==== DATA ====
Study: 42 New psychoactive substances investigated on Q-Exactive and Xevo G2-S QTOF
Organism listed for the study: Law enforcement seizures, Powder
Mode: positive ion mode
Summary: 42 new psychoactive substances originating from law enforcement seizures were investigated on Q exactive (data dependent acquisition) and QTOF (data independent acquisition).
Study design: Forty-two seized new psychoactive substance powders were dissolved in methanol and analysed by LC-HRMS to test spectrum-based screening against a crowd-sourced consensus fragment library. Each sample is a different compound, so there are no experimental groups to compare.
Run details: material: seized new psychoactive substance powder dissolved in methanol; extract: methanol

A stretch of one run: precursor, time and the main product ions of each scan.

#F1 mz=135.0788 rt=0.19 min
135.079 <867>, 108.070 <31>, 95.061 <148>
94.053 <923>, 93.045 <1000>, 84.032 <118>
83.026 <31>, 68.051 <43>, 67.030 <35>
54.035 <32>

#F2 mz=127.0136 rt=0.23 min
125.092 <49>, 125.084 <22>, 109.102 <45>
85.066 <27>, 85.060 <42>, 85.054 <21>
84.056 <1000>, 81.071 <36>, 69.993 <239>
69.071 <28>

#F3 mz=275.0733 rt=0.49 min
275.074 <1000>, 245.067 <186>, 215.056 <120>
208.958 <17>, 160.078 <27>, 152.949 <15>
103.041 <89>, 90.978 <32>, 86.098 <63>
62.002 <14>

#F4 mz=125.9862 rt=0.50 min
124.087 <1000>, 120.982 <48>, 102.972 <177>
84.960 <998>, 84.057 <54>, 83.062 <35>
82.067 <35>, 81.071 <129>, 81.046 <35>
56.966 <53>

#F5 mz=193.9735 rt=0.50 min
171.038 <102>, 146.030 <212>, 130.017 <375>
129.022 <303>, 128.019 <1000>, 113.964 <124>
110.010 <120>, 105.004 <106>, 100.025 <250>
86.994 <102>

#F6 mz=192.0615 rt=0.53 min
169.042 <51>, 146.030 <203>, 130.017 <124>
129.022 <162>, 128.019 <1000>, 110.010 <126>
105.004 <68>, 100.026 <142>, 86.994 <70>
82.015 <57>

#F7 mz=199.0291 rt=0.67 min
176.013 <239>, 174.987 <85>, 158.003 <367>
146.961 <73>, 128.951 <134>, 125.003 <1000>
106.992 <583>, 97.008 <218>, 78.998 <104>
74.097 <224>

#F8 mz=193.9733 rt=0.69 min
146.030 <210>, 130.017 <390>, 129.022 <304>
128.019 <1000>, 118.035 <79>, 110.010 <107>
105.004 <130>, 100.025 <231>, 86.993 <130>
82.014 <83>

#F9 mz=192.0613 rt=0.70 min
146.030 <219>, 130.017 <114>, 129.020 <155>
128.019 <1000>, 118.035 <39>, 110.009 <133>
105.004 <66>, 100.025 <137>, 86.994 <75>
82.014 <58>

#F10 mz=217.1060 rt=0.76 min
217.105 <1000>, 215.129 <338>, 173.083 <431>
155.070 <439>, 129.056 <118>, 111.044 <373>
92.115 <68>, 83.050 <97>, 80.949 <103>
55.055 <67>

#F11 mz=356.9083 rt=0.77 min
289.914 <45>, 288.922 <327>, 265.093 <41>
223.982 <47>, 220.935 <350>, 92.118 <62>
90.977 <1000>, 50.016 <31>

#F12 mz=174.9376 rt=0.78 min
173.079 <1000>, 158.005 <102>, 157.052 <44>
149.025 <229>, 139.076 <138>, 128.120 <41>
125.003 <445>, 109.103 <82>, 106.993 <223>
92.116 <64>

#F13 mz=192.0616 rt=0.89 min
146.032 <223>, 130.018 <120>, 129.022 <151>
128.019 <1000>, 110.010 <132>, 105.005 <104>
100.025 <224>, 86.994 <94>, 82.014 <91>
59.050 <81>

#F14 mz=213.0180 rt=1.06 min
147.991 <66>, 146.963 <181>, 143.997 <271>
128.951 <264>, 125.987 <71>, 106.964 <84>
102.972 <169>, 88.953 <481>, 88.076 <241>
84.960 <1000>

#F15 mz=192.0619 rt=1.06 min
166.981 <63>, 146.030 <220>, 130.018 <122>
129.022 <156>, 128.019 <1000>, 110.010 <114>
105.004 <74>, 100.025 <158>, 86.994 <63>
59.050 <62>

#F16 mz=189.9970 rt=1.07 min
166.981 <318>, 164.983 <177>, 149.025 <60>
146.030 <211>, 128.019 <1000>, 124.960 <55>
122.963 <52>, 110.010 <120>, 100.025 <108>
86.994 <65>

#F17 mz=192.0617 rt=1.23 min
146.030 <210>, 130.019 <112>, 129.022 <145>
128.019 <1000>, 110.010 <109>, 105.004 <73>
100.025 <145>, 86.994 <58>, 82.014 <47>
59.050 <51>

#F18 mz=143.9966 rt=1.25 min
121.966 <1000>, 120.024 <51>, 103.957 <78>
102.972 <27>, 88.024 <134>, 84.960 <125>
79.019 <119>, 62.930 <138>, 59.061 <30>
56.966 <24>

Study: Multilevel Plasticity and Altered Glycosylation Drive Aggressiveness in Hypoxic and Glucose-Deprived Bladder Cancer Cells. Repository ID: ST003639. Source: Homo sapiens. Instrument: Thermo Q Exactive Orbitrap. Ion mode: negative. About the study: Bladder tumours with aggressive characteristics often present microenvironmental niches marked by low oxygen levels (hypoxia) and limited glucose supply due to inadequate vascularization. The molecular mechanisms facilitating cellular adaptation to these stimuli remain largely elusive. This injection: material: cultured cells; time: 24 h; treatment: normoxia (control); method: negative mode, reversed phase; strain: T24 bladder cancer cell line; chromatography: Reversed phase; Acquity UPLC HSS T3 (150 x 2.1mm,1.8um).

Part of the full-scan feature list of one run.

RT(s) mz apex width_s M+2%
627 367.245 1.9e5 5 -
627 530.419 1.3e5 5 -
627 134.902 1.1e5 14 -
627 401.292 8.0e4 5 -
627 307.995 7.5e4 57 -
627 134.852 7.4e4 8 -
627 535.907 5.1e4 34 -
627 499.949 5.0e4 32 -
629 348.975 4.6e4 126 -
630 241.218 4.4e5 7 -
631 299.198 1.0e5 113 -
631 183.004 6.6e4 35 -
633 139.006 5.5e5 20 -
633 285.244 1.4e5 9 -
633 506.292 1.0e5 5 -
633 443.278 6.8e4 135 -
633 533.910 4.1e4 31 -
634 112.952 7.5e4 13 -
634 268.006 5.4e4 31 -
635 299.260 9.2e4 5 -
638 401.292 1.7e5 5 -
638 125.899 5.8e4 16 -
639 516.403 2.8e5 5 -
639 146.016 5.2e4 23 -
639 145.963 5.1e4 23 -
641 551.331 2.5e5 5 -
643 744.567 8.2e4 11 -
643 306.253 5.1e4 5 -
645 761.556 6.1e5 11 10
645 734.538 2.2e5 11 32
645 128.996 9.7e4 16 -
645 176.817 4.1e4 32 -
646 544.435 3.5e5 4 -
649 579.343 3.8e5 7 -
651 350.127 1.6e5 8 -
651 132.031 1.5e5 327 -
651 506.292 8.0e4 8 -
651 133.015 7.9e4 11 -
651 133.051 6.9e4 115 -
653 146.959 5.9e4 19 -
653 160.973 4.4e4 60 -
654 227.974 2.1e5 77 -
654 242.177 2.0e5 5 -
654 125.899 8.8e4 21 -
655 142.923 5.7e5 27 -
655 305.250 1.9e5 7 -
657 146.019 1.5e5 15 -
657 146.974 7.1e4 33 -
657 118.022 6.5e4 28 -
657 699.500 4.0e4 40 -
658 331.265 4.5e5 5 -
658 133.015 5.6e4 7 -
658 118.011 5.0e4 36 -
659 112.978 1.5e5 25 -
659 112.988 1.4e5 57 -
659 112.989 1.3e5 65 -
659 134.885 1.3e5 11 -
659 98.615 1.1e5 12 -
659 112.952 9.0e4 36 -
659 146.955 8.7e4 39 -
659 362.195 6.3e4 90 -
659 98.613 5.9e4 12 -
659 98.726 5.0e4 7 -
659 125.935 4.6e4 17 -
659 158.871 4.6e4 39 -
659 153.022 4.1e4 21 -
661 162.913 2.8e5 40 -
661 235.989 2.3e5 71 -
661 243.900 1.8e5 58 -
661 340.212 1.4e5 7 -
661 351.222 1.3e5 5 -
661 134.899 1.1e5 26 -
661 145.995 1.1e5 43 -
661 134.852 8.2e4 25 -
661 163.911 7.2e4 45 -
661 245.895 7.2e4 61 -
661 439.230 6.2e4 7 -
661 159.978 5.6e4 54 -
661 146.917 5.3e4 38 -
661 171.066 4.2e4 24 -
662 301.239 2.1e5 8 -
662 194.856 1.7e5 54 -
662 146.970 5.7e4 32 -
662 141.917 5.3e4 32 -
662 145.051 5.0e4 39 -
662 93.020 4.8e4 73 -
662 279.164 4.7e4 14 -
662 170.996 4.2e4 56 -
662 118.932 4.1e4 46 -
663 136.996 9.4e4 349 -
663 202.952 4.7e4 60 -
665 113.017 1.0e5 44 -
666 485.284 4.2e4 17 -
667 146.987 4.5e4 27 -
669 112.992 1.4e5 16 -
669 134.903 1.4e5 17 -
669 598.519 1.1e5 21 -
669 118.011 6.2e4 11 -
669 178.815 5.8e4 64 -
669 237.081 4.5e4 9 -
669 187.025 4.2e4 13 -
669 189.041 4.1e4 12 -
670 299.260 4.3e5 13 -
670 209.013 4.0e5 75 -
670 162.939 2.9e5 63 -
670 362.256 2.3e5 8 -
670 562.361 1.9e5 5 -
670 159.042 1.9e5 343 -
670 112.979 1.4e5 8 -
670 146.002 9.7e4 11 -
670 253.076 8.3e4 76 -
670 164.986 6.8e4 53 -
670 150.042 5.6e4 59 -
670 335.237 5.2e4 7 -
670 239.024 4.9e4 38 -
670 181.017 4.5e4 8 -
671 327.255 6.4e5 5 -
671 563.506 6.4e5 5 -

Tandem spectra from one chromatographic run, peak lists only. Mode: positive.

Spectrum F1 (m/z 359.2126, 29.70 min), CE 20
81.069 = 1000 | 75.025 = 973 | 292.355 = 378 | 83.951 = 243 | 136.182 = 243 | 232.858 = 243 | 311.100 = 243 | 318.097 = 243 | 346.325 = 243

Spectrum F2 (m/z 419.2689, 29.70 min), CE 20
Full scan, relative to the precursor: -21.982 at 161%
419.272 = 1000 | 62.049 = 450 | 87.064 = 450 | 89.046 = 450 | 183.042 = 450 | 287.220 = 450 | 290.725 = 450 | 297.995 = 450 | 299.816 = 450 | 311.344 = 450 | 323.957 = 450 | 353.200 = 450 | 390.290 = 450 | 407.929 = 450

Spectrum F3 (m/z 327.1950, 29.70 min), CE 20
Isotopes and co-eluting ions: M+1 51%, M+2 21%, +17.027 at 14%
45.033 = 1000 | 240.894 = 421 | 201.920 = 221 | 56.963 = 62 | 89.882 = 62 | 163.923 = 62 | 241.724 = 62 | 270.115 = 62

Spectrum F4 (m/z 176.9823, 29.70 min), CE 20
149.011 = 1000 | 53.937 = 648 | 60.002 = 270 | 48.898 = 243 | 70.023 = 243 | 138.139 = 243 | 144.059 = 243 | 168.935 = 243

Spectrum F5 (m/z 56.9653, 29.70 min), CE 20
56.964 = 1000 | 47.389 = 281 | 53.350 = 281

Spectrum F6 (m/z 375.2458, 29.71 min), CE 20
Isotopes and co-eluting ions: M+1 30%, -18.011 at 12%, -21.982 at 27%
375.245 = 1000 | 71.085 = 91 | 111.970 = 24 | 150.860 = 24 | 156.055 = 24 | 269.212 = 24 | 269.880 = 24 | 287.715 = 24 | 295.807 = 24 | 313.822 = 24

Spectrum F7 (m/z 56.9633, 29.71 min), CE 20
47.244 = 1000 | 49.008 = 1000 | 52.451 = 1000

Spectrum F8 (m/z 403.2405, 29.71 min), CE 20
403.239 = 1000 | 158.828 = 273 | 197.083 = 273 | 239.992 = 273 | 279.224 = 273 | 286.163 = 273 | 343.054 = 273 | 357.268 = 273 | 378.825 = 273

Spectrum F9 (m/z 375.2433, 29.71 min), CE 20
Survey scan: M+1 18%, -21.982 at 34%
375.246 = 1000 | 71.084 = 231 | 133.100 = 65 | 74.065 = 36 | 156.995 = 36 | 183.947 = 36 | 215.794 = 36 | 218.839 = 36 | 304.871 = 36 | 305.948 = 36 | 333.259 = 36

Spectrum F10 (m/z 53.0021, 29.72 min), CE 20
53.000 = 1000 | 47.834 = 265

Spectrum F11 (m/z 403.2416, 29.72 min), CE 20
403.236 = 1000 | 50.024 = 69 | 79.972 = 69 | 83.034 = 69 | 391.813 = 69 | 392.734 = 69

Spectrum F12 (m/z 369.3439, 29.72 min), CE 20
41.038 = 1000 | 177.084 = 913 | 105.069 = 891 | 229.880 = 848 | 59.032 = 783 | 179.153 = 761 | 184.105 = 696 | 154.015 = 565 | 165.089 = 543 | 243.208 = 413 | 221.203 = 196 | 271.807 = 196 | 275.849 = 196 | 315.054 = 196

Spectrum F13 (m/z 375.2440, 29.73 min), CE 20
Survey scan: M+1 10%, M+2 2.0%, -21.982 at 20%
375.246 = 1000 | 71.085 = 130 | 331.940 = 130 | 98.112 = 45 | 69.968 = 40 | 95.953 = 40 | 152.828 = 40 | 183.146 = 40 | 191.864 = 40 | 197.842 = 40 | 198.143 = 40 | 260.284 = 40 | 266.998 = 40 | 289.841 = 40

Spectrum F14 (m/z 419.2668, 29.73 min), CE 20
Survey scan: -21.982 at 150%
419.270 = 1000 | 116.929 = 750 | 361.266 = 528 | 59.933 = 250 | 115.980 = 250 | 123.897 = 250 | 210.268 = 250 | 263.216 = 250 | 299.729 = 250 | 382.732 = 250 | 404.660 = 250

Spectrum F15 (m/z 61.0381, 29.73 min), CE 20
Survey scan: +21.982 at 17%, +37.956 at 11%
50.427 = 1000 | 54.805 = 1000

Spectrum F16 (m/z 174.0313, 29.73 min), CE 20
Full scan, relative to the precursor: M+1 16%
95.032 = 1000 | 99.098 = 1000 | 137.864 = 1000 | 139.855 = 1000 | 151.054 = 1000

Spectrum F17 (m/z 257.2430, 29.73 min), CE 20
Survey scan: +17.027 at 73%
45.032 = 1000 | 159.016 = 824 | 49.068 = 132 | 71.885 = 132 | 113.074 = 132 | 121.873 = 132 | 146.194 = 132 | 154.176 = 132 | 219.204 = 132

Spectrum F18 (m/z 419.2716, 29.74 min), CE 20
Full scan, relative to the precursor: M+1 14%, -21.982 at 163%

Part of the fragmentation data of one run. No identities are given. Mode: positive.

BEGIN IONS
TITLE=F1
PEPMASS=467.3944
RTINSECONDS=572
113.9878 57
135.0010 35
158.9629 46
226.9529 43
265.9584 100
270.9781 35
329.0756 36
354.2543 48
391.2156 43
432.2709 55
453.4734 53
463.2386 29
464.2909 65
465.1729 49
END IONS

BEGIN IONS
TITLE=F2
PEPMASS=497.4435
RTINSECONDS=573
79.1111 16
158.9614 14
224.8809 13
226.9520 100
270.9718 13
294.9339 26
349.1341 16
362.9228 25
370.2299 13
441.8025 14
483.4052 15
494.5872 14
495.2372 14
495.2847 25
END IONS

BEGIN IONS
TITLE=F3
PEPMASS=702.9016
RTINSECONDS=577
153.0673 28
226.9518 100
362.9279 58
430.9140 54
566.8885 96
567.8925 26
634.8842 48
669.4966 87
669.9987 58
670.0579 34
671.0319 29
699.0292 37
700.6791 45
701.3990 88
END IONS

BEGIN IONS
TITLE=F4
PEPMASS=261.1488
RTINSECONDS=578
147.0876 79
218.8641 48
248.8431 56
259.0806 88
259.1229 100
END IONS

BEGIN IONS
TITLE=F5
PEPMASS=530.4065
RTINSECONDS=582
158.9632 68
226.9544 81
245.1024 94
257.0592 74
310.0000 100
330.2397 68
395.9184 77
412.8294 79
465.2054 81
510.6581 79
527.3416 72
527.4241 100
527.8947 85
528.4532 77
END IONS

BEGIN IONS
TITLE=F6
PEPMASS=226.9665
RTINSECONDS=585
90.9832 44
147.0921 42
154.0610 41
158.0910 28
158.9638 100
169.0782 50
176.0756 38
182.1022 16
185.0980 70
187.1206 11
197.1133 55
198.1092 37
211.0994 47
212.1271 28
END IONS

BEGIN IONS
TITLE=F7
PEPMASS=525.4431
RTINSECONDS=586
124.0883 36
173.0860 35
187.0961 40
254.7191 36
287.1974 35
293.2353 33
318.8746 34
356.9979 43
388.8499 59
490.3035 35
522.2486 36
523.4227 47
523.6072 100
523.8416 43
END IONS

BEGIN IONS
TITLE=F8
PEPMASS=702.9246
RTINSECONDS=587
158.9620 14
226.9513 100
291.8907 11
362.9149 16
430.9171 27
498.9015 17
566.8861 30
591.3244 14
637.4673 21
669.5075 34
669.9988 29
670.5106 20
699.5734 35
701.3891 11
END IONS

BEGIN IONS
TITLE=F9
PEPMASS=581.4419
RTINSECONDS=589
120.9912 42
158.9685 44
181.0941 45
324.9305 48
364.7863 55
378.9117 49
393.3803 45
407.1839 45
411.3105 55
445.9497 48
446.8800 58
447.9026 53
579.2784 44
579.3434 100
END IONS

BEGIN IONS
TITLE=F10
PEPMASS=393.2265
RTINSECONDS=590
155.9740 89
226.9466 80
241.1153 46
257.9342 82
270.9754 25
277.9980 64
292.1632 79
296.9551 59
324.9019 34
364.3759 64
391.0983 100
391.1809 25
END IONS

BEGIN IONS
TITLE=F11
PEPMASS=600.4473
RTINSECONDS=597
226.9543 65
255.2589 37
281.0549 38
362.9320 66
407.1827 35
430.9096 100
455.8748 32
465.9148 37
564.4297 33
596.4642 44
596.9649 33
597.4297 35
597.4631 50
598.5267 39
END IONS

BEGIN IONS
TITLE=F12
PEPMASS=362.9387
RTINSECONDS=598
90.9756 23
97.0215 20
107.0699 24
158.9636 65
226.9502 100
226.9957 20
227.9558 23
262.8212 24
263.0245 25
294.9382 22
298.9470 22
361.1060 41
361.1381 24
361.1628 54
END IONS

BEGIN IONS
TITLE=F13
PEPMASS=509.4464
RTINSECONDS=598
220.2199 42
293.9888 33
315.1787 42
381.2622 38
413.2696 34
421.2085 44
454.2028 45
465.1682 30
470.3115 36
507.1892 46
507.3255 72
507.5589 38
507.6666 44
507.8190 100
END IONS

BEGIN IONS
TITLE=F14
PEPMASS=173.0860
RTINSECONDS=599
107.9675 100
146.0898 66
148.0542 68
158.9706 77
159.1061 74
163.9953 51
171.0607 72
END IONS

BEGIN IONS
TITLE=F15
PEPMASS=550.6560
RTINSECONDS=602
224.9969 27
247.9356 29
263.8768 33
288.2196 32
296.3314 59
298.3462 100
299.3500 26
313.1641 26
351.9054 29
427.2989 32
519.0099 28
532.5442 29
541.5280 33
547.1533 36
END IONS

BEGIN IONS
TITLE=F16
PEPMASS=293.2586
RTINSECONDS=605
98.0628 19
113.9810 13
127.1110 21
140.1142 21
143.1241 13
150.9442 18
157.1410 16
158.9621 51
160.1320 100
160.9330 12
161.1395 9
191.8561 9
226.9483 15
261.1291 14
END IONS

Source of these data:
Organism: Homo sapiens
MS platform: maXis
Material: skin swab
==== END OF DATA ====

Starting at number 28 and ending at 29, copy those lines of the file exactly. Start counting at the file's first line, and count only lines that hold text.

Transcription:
#F5 mz=193.9735 rt=0.50 min
171.038 <102>, 146.030 <212>, 130.017 <375>